# Manhattan GMAT Challenge Problem of the Week - 11 Mar 10

by , Mar 11, 2010

Welcome back to this week's Challenge Problem! As always, the problem and solution below were written by one of our fantastic instructors. Each challenge problem represents a 700+ level question. If you are up for the challenge, however, set your timer for 2 mins and go!

## Question

A circle is inscribed in an equilateral triangle, such that the two figures touch at exactly 3 points, one on each side of the triangle. Which of the following is closest to the percent of the area of the triangle that lies within the circle?

(A) 50%

(B) 55%

(C) 60%

(D) 65%

(E) 70%

## Solution

First, draw a picture of the circle and triangle and make up good labels for all points. We should add one more point: the center of the circle, which will also be the center of the triangle. Let's call that point O.

In order to deal with the area of the circle, we'll need a radius (with circles, it should always be your first instinct to draw in a radius). We'll put in OZ. Now, because both equilateral triangles and circles are regular, symmetrical figures, and because they're lined up perfectly in this scenario, we can take advantage of "symmetry arguments." For instance, it should be obvious that each of the points X, Y, and Z are the midpoints of their respective sides. You don't need to prove this, nor do you want to under time constraints. Rather, on the exam you should look for regular, symmetrical figures to behave symmetrically, and points that seem like midpoints can actually be proven to be just that. Likewise, we can draw in AO, and we know that this line cuts angle BAC perfectly in half. If you've drawn the figure carefully, this conclusion should be apparent. (We almost have the Deathly Hallows here, for you Harry Potter fans). Now, since any angles in an equilateral triangle is 60, angle AOZ = 60/Z = 30. Moreover, angle AZO is 90 (a radius touches any tangent line, at 90).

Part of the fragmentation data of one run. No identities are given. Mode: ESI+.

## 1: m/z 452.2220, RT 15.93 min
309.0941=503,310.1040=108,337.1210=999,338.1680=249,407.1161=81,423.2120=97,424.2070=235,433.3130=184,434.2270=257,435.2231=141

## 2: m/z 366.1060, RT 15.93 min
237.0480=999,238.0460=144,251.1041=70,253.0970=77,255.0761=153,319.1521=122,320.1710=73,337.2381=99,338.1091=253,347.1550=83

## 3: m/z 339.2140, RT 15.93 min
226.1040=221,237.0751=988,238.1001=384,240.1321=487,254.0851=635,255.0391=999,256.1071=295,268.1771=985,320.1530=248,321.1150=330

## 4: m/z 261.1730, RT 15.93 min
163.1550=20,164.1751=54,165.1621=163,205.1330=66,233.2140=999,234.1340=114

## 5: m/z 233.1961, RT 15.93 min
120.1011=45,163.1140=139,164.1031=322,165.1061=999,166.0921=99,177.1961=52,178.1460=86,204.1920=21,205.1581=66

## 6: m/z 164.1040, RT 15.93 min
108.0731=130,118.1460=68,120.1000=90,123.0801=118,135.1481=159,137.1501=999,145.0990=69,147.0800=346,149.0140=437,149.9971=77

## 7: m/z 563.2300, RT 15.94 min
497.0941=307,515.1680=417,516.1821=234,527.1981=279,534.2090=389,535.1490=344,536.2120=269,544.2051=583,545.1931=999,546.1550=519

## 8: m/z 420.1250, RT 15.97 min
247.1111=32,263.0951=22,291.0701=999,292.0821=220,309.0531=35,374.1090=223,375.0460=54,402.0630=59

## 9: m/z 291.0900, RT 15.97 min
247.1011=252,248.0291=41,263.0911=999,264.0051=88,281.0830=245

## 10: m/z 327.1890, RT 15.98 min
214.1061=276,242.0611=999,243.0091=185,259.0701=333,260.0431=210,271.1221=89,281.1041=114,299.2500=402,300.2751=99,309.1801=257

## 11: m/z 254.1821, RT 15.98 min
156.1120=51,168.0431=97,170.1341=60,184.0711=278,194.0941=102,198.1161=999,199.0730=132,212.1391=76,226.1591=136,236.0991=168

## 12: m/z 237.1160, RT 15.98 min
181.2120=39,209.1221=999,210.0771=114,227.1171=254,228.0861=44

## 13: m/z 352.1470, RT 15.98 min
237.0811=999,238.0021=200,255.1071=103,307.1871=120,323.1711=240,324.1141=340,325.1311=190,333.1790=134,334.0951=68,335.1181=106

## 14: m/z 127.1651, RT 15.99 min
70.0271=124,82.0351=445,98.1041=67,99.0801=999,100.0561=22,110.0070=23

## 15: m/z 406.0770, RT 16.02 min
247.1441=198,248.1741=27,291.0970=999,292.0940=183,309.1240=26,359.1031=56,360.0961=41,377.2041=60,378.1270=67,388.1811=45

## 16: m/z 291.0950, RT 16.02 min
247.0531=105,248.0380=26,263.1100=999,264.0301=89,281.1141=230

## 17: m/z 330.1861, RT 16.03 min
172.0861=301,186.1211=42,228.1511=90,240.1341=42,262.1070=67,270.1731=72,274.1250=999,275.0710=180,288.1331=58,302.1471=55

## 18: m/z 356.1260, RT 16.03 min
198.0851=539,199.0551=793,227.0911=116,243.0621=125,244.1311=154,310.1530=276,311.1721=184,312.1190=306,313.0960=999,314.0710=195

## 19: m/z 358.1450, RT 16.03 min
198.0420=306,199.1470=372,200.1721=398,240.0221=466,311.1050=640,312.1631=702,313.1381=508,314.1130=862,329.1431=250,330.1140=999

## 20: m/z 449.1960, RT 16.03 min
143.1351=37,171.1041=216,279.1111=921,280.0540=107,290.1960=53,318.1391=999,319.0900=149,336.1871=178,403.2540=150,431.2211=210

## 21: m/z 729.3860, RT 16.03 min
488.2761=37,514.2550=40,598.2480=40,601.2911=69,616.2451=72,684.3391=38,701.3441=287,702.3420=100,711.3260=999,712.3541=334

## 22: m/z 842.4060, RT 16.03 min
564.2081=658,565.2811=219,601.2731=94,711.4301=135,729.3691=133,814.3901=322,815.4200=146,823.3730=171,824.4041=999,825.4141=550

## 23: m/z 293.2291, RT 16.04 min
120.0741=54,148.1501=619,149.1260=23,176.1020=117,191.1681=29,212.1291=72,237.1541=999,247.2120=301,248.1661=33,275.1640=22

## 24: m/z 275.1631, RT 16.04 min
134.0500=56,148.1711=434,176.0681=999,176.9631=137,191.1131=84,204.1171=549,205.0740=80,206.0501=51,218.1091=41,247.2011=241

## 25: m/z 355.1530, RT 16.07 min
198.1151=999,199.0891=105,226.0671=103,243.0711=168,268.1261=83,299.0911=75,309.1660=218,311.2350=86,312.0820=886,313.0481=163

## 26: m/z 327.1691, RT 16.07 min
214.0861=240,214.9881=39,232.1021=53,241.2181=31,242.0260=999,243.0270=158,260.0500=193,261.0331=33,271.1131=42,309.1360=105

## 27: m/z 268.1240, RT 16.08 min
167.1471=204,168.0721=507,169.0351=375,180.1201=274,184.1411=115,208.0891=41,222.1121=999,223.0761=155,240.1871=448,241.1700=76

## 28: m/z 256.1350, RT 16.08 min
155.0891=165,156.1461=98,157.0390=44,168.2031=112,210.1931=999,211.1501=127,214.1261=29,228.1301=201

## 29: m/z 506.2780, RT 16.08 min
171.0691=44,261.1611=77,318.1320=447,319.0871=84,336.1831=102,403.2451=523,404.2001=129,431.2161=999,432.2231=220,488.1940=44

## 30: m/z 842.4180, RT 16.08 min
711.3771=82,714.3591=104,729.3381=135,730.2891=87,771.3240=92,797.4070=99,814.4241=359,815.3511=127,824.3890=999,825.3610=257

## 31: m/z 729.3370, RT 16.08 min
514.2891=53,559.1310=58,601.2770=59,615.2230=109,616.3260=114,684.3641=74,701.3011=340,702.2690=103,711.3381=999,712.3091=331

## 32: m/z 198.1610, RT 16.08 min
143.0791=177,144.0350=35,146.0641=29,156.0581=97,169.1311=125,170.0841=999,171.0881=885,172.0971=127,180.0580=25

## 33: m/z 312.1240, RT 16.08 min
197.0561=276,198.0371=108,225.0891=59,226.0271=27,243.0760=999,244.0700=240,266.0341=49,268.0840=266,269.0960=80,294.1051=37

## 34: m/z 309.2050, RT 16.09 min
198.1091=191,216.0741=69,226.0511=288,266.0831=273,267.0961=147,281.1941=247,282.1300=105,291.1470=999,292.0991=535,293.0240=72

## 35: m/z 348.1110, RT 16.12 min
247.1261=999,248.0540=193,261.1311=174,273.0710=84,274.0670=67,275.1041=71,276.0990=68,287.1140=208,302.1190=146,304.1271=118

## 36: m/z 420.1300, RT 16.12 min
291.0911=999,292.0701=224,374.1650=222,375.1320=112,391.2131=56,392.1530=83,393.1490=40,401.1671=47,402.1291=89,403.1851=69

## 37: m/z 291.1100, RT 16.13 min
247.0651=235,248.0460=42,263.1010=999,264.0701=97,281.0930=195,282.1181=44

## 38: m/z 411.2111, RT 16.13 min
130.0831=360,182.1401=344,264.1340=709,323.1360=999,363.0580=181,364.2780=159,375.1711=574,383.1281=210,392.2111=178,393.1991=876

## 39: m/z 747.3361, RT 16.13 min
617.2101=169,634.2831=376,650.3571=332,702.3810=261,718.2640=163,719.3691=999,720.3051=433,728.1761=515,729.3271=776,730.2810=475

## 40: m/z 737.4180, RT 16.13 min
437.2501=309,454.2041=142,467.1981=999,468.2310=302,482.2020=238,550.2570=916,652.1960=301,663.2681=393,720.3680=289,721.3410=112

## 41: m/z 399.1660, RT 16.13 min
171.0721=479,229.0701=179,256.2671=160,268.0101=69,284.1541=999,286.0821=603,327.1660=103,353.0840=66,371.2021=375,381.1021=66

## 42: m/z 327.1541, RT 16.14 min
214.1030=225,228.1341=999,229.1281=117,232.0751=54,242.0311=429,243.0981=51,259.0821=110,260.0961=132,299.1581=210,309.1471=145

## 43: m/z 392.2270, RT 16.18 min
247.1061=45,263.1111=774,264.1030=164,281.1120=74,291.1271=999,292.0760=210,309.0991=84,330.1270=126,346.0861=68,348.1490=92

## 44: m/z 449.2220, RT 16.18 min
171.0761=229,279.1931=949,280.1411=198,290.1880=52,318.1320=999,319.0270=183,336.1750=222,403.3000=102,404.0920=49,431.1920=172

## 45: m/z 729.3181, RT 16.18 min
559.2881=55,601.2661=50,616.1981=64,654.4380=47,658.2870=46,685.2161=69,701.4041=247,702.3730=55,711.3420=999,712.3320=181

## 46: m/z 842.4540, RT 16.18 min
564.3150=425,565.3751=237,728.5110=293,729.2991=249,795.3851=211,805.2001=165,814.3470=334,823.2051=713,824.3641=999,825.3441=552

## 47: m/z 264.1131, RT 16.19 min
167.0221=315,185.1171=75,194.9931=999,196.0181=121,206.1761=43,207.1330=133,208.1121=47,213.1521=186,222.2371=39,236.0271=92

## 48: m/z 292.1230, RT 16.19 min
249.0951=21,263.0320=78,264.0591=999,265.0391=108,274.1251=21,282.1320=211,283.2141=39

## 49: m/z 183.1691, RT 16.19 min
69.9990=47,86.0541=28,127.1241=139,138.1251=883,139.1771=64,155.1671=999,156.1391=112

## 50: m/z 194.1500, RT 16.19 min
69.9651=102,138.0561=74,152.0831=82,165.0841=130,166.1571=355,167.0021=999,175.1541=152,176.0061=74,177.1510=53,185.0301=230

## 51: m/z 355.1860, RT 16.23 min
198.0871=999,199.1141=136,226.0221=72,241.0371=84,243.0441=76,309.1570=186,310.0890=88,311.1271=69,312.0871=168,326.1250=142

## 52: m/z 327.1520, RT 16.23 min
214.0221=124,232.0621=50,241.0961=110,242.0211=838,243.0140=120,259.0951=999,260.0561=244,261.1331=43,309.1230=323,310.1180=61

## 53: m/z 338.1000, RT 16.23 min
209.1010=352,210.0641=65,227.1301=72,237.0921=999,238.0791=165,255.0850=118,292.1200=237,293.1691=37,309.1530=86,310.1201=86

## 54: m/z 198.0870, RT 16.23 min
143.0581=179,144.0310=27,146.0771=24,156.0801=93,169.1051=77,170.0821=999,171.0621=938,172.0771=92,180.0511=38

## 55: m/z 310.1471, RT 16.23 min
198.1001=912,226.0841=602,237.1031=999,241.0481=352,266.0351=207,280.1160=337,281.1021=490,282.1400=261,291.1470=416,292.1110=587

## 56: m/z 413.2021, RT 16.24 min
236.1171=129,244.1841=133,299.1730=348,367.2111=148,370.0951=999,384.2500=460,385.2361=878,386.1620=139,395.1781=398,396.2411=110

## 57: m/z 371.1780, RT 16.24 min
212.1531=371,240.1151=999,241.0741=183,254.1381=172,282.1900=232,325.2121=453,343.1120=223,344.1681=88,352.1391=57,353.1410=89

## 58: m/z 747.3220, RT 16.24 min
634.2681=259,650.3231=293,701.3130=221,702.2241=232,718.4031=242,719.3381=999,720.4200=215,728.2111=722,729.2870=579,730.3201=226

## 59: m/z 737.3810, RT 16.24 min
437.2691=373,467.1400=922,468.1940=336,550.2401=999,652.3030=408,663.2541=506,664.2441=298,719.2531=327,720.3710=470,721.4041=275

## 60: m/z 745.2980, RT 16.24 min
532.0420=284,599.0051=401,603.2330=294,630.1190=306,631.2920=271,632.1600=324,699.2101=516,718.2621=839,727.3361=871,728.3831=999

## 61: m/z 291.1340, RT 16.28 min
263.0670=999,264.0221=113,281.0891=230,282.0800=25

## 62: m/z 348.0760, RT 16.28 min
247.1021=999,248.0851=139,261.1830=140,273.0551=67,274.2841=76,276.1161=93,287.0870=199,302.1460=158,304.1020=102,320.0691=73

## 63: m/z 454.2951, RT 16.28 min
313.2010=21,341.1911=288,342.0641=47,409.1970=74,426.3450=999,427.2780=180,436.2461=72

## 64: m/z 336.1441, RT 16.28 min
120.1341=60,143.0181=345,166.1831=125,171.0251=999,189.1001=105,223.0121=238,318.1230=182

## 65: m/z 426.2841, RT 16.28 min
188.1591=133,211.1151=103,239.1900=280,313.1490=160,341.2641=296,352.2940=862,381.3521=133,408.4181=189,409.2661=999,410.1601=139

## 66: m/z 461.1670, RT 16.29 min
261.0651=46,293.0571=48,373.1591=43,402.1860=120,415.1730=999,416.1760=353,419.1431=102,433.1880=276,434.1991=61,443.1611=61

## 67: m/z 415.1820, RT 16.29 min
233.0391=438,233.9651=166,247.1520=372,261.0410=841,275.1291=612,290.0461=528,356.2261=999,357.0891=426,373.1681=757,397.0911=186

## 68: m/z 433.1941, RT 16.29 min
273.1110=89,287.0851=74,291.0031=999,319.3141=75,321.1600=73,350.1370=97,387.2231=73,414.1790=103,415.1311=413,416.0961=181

Thus, we know AOZ is 60, and we have a 30-60-90 triangle. Let's redraw that triangle by itself: Now, let's make up a convenient radius. Say OZ = 1. We quickly get the dimensions of triangle AOZ: We can now compute the areas of each figure. First, the circle is [pmath]pi r^2 = pi(1)^2 = pi[/pmath]. The triangle is a little harder, but we're almost there. Since AZ = [pmath]sqrt{3}[/pmath], and Z is the midpoint of AC, we know that AC = [pmath]2 sqrt{3}[/pmath]. If you know the formula for the area of an equilateral triangle in terms of its side length, you can plug in right now or you can figure out the height. Let's take the latter approach.

Since we know AO = 2, and OY = 1, we know that AY = 3 (again, we don't need or want a rigorous proof that they form a straight line. Regular figures behave nicely!) And again by symmetry, this tells us that BZ = 3 as well: Now we can calculate the area of the triangle, which equals ()bh = ()( )(3) = . (Incidentally, the area of an equilateral triangle in terms of its side length s is , which in this case gives )

Finally, we compute the ratio of the areas: . We approximate: [pmath]pi[/pmath] 3.1 and [pmath]sqrt{3}[/pmath] 1.7, so we get (Excel gives the ratio as 60.46% to a couple more decimal places, so our approximation didn't create much of an error).

The correct answer is (C) 60%.